It seems like more and more French property buyers are looking to invest in a vineyard, whether for hobby or commercial use, or both. Vineyard property in France gives buyers the opportunity to retreat to a holiday home for part of the year or to relocate full-time.
Vineyard property ranges from quaint and petite, like stone residences set next to a hectare or so of vines, to spacious and sprawling, like airy farmhouses that look out over endless rows of grapes. Your new home can be as modest or as grand as you’d like.
Often, vineyard property includes a cellar with room for barrels as well as space for wine-making. Depending on the property you choose, you may also become the owner of wine-making equipment, such as thermo-regulated tanks. The best part about purchasing a vineyard, though, is that you’ll be in a wine-producing town, which are known for being hubs of cuisine, culture, festivals and indulgence.
Owning vineyard property in France means redefining your life in a brand new and completely exciting way. Here are 8 wine producing areas of France to consider if you are looking to invest in a vineyard.
Just about everybody thinks of wine when they hear the word “Bordeaux.” The reason for this is simple: Bordeaux sells 700 million bottles annually and produces 55 of the globe’s most popular wines. The world’s highest concentration of classed wine comes straight from Bordeaux thanks to its more than 123,000 hectares of vineyards as well as its diverse climate, soil and varietals. Vineyard property in Bordeaux often comes with additional space, like stables, pool houses and outbuildings, plus room for entertaining outdoors.
Cassis is best known for growing whites, specifically those made from Marsanne, Clairette, Sauvignon Blanc and Ugni Blanc grapes. Once a fishing village, many of the local families now own seafood restaurants. This seems like kismet: white wine pairs incredibly well with fish.
Located in the Rhone Valley, Chateauneuf-du-Pape produces robust reds, often with the following attributes: black pepper, earthiness, cherries, spices, strawberries and regional herbs like juniper, thyme and rosemary, which are collectively called garrigue. The wine produced here tends to skip over the aging process because it’s most delicious when young.
Though there are several wine towns in the Middle Loire, charming Chinon is considered the top choice. Well-known for excellent winemaking, the area yields mostly reds, specifically Sauvignon and Cabernet Franc. There are rare Chinon whites, too, like Chenin Blanc, plus rosés.
The South of France seems to have it all, including wine. The area produces every variety (red, white, rosé, sparkling), plus a number of classic vintages. Certain areas of the Languedoc region, such as Narbonne, are well-known for art and culture, making it the perfect area to tend to a vineyard. Consider investing in a small hobby vineyard where you can produce wine as well as olive oil. On top of growing your own grapes, you can tour other nearby vineyards, learn about Languedoc’s history of winemaking, add interesting bottles to your collection and attend a wine festival.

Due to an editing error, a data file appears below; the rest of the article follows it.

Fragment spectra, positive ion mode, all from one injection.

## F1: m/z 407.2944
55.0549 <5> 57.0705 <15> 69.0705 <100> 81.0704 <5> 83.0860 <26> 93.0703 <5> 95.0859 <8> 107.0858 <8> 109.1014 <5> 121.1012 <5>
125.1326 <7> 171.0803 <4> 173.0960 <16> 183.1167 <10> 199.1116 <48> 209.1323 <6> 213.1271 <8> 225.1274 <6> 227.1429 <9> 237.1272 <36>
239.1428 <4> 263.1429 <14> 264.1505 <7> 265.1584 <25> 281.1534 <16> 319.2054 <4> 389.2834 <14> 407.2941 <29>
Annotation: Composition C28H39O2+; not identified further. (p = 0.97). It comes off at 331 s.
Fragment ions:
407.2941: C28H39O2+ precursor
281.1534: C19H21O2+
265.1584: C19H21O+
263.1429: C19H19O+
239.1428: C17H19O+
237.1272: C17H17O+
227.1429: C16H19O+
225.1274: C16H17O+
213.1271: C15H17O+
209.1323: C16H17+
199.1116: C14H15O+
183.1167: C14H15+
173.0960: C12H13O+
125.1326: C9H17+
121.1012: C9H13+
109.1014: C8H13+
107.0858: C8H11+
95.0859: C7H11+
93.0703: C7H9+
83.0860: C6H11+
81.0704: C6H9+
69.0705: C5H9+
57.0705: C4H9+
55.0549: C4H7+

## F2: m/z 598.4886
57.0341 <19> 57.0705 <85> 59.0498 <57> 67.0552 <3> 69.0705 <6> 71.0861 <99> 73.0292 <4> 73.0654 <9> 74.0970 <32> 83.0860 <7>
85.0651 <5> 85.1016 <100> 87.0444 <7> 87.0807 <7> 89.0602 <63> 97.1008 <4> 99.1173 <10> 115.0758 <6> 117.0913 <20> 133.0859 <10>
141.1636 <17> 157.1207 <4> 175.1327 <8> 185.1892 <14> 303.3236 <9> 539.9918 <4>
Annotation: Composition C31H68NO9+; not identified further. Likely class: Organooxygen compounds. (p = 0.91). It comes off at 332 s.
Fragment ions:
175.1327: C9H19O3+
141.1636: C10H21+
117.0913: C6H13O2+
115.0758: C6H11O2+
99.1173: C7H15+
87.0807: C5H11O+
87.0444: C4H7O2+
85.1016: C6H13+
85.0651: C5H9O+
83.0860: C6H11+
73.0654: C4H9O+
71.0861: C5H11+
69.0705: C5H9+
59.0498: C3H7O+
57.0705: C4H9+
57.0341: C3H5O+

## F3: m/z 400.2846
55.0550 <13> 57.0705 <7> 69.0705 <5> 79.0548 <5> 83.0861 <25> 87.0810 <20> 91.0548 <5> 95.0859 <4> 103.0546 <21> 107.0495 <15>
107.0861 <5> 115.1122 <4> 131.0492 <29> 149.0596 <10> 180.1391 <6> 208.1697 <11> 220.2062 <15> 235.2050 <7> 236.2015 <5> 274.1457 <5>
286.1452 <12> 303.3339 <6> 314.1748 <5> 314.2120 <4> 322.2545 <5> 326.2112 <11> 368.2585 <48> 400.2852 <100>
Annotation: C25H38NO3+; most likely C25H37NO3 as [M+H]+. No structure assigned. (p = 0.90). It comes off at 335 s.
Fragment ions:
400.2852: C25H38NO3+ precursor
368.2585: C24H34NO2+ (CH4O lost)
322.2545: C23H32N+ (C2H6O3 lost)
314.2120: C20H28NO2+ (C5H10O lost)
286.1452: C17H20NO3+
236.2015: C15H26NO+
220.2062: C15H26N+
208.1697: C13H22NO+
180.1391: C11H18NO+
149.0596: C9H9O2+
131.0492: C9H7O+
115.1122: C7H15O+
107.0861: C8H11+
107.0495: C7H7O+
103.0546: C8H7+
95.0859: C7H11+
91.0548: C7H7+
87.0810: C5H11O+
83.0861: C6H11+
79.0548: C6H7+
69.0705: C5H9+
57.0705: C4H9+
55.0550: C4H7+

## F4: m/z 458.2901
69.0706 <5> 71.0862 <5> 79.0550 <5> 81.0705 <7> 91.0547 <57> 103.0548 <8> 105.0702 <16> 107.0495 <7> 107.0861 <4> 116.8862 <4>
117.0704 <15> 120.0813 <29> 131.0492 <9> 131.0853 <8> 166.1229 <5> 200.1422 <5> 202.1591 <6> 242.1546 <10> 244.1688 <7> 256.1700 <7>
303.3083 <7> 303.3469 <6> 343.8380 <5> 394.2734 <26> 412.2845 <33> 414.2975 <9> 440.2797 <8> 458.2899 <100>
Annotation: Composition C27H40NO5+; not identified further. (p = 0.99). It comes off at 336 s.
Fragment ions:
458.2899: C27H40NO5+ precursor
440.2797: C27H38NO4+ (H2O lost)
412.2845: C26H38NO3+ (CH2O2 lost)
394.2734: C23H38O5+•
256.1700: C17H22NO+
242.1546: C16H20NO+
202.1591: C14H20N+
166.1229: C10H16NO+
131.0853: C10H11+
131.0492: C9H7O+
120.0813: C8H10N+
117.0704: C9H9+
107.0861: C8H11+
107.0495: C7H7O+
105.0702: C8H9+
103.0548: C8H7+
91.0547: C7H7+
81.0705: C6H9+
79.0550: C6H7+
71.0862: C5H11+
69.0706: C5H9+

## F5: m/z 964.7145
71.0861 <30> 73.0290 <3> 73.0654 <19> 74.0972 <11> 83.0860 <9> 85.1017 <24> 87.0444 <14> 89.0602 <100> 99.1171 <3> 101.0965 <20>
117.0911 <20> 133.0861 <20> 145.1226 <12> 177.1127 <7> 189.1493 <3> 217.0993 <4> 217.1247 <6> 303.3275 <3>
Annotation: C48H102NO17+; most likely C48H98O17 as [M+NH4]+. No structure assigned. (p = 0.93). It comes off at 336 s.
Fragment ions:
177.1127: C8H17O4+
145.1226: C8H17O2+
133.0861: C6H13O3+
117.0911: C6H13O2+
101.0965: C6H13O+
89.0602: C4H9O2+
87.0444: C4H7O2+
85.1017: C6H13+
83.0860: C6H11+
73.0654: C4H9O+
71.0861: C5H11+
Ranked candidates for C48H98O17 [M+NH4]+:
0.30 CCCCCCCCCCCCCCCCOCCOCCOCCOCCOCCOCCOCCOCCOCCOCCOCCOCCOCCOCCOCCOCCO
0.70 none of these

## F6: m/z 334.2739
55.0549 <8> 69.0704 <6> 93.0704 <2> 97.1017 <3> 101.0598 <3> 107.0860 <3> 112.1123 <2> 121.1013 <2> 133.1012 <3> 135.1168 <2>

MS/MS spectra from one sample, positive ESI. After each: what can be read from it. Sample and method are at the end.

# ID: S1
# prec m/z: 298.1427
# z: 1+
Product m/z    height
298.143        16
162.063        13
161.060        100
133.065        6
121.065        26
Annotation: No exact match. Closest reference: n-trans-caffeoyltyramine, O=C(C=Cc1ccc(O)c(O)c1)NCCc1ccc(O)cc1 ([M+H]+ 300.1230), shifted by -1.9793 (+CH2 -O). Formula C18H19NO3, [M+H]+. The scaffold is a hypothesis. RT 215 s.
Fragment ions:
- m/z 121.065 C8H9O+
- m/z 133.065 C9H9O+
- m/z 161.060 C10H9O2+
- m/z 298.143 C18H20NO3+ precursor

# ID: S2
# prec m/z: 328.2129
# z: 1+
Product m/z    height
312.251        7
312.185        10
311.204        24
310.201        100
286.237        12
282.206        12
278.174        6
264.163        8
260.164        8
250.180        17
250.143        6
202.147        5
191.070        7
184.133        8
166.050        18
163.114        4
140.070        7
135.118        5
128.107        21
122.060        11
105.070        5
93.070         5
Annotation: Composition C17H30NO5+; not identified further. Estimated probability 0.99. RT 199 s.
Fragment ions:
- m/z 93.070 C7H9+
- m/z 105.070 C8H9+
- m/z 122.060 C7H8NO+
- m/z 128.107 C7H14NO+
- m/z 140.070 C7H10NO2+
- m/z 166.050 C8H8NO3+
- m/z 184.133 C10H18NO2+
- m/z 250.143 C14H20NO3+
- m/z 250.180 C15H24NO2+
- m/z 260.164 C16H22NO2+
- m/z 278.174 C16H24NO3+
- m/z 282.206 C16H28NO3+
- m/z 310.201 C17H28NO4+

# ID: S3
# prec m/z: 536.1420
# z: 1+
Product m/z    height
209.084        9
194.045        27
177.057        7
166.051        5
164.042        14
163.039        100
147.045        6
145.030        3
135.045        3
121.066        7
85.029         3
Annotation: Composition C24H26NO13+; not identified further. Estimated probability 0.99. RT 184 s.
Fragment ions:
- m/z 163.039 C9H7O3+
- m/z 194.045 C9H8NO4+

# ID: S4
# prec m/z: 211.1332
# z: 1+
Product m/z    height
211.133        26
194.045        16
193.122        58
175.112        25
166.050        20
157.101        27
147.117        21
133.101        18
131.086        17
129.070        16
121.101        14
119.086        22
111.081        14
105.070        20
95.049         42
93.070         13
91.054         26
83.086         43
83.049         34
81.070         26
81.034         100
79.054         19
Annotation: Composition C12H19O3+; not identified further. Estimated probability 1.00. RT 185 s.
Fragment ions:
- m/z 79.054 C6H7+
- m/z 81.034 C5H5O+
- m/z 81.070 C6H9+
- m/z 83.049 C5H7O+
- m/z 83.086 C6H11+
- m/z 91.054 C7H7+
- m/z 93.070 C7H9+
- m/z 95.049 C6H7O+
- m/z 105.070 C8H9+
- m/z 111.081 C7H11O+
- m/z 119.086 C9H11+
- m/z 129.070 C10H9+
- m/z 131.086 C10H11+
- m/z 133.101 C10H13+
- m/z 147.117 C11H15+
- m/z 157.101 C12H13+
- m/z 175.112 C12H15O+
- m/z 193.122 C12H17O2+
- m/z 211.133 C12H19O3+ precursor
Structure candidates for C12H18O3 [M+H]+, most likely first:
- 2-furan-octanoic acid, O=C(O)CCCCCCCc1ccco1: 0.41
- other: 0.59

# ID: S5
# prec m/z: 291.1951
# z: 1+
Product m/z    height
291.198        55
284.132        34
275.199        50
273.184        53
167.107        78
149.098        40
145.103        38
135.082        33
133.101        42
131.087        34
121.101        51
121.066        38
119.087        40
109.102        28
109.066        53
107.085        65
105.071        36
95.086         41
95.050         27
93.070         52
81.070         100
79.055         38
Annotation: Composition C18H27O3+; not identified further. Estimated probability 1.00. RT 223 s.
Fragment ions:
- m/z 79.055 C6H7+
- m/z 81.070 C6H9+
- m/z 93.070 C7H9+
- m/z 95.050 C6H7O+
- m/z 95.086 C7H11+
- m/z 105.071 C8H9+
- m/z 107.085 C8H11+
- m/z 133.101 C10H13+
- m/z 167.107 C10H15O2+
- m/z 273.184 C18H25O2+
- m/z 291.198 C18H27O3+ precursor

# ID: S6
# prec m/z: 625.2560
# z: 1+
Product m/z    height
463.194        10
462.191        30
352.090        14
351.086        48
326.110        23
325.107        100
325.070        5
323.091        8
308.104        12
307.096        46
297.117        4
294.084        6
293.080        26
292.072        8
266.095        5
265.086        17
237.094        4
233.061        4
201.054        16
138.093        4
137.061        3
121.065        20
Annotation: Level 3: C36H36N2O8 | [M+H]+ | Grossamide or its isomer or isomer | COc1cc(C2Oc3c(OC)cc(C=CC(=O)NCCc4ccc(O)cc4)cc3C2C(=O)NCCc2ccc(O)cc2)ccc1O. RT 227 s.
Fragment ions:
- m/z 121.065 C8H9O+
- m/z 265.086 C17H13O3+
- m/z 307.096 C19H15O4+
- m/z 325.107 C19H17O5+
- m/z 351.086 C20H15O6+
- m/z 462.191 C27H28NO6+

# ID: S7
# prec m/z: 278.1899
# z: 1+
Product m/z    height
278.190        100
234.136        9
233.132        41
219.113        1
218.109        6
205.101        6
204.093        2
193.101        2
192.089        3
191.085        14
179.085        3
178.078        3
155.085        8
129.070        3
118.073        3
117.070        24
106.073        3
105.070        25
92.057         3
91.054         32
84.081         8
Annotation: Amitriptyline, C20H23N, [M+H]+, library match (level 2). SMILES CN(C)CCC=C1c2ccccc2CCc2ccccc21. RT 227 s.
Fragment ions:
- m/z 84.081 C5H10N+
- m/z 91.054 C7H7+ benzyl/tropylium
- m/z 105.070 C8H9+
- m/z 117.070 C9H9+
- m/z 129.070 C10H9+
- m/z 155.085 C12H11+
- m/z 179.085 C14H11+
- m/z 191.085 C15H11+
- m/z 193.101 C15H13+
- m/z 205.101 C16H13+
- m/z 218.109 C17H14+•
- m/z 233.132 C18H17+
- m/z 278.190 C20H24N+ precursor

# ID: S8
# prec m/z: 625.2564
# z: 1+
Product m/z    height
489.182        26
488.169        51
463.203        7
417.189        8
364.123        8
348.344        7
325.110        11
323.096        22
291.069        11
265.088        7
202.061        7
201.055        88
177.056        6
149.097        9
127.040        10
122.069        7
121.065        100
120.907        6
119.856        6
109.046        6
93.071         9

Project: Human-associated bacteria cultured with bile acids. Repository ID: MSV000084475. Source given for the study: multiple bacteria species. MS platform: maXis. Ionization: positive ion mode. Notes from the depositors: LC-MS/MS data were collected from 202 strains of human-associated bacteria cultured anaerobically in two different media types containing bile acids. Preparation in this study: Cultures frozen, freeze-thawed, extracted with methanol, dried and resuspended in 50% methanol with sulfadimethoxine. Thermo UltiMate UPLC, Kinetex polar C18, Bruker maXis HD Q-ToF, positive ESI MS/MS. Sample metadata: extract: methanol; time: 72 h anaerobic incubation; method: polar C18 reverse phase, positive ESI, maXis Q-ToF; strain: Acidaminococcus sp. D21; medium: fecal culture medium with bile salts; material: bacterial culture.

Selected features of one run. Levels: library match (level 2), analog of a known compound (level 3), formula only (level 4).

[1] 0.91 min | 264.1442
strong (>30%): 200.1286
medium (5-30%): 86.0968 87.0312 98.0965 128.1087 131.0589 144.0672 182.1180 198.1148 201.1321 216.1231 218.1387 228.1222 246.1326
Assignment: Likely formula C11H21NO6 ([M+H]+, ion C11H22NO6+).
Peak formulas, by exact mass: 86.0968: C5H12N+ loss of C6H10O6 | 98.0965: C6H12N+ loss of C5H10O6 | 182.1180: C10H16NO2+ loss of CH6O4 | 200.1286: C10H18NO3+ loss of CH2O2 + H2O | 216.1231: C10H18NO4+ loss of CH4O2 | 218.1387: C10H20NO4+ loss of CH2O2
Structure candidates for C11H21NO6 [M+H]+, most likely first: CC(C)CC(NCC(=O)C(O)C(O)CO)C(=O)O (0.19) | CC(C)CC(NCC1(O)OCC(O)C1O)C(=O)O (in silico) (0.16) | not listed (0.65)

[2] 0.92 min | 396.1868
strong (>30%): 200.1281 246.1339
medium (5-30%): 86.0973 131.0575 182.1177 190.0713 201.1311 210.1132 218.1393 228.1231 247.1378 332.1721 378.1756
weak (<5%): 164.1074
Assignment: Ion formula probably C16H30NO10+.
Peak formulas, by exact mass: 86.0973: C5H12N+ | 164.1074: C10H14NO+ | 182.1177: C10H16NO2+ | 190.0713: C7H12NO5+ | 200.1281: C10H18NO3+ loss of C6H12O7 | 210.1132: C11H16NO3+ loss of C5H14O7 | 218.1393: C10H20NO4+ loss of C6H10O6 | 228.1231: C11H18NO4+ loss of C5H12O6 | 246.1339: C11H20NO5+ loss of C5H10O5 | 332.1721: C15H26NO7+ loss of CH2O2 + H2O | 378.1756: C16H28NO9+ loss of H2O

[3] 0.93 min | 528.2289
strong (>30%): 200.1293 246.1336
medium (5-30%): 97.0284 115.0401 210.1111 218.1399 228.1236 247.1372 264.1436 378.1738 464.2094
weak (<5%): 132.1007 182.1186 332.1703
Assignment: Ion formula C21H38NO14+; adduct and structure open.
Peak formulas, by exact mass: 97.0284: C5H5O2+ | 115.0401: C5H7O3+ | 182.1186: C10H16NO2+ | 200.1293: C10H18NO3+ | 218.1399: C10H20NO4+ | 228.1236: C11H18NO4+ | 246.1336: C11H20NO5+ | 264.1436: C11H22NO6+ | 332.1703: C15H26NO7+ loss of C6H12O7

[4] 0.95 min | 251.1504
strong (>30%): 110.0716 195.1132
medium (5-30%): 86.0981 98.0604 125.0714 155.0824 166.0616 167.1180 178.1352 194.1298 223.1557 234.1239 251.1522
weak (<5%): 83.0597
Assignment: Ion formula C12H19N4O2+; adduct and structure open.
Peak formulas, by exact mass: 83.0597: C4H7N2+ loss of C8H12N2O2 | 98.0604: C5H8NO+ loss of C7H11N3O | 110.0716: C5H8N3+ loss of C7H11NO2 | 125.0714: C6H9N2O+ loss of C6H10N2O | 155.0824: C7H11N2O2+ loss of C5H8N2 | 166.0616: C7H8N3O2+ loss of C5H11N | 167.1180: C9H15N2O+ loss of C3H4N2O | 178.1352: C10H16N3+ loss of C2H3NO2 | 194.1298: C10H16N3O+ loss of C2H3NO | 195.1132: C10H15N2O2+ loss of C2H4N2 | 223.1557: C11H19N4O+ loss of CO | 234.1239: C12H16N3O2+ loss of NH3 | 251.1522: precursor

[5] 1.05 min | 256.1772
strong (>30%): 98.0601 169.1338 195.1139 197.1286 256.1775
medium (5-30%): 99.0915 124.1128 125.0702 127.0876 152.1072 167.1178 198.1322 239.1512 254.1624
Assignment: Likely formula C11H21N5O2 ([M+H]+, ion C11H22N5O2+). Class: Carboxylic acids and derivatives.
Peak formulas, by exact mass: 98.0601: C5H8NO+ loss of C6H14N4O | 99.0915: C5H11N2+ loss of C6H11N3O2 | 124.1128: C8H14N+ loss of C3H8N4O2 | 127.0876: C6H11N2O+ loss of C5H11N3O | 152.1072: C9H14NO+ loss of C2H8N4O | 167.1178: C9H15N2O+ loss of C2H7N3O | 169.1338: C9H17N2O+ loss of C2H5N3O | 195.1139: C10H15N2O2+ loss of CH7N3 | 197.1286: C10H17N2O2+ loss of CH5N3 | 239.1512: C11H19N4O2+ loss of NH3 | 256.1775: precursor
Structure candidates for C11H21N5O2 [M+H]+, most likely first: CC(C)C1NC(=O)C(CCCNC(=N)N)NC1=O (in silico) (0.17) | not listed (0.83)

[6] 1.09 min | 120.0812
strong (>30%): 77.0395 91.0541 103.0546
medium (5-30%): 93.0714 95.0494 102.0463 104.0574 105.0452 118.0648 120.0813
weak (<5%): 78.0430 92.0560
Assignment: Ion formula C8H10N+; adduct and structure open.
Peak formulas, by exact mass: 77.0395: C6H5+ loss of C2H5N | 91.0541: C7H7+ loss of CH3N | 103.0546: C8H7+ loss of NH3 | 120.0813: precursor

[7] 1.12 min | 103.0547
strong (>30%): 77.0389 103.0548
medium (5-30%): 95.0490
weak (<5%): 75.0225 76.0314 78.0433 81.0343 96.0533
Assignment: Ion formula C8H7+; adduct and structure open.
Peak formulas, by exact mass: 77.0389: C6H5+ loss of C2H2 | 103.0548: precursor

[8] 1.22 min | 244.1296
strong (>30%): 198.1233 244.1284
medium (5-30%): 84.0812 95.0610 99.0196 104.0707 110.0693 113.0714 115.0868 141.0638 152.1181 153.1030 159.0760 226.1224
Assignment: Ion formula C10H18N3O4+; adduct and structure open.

Though it’s known for its gorgeous Mediterranean weather, another huge draw of Provence is its luxury chateaux and vineyard properties. The area produces plenty of rosés as well as whites (in Bandol) and reds (in the Var). Vineyard property in Provence may include extras like a multi-level farmhouse outbuilding or an on-premises chapel. Look out across a river or gaze at the mountains from your home’s terrace. Luberon, an area of Provence that produces Syrah and Viognier, is made up of medieval hamlets and picturesque villages that date back over 1,000 years.
The vineyards in medieval Saint-Émilion are slanted, as are the steep streets. The area’s sandy soil is best for yielding light and fruity wines, while the clay and limestone areas produce richer, deeper grapes. Notable varietals are the flowery, spicy Cabernet Franc and the lush Merlot, which has flavors of black cherry, blackberry, chocolate, licorice and plum.
Vineyard property in Saint-Tropez may come with not just one but two wineries, plus a wine cellar and olive yard. When you’re not tending the vines, live in a gorgeous mansion with multiple bedrooms and a lift to easily access the entire home. Owning a vineyard in Saint-Tropez feels right on par with the coastal town’s lifestyle, which is lavish and prestigious.
HOMEHUNTS estate agents are able to select beautiful, high-end, luxury vineyard property based on your specific requirements. Whether you want to live somewhere with a busy atmosphere or somewhere more tranquil, there is vineyard property to fit your needs. Use the search tool above to browse our selection of luxury homes. You can also speak directly to one of our consultants by calling +33 (0)970 44 66 43.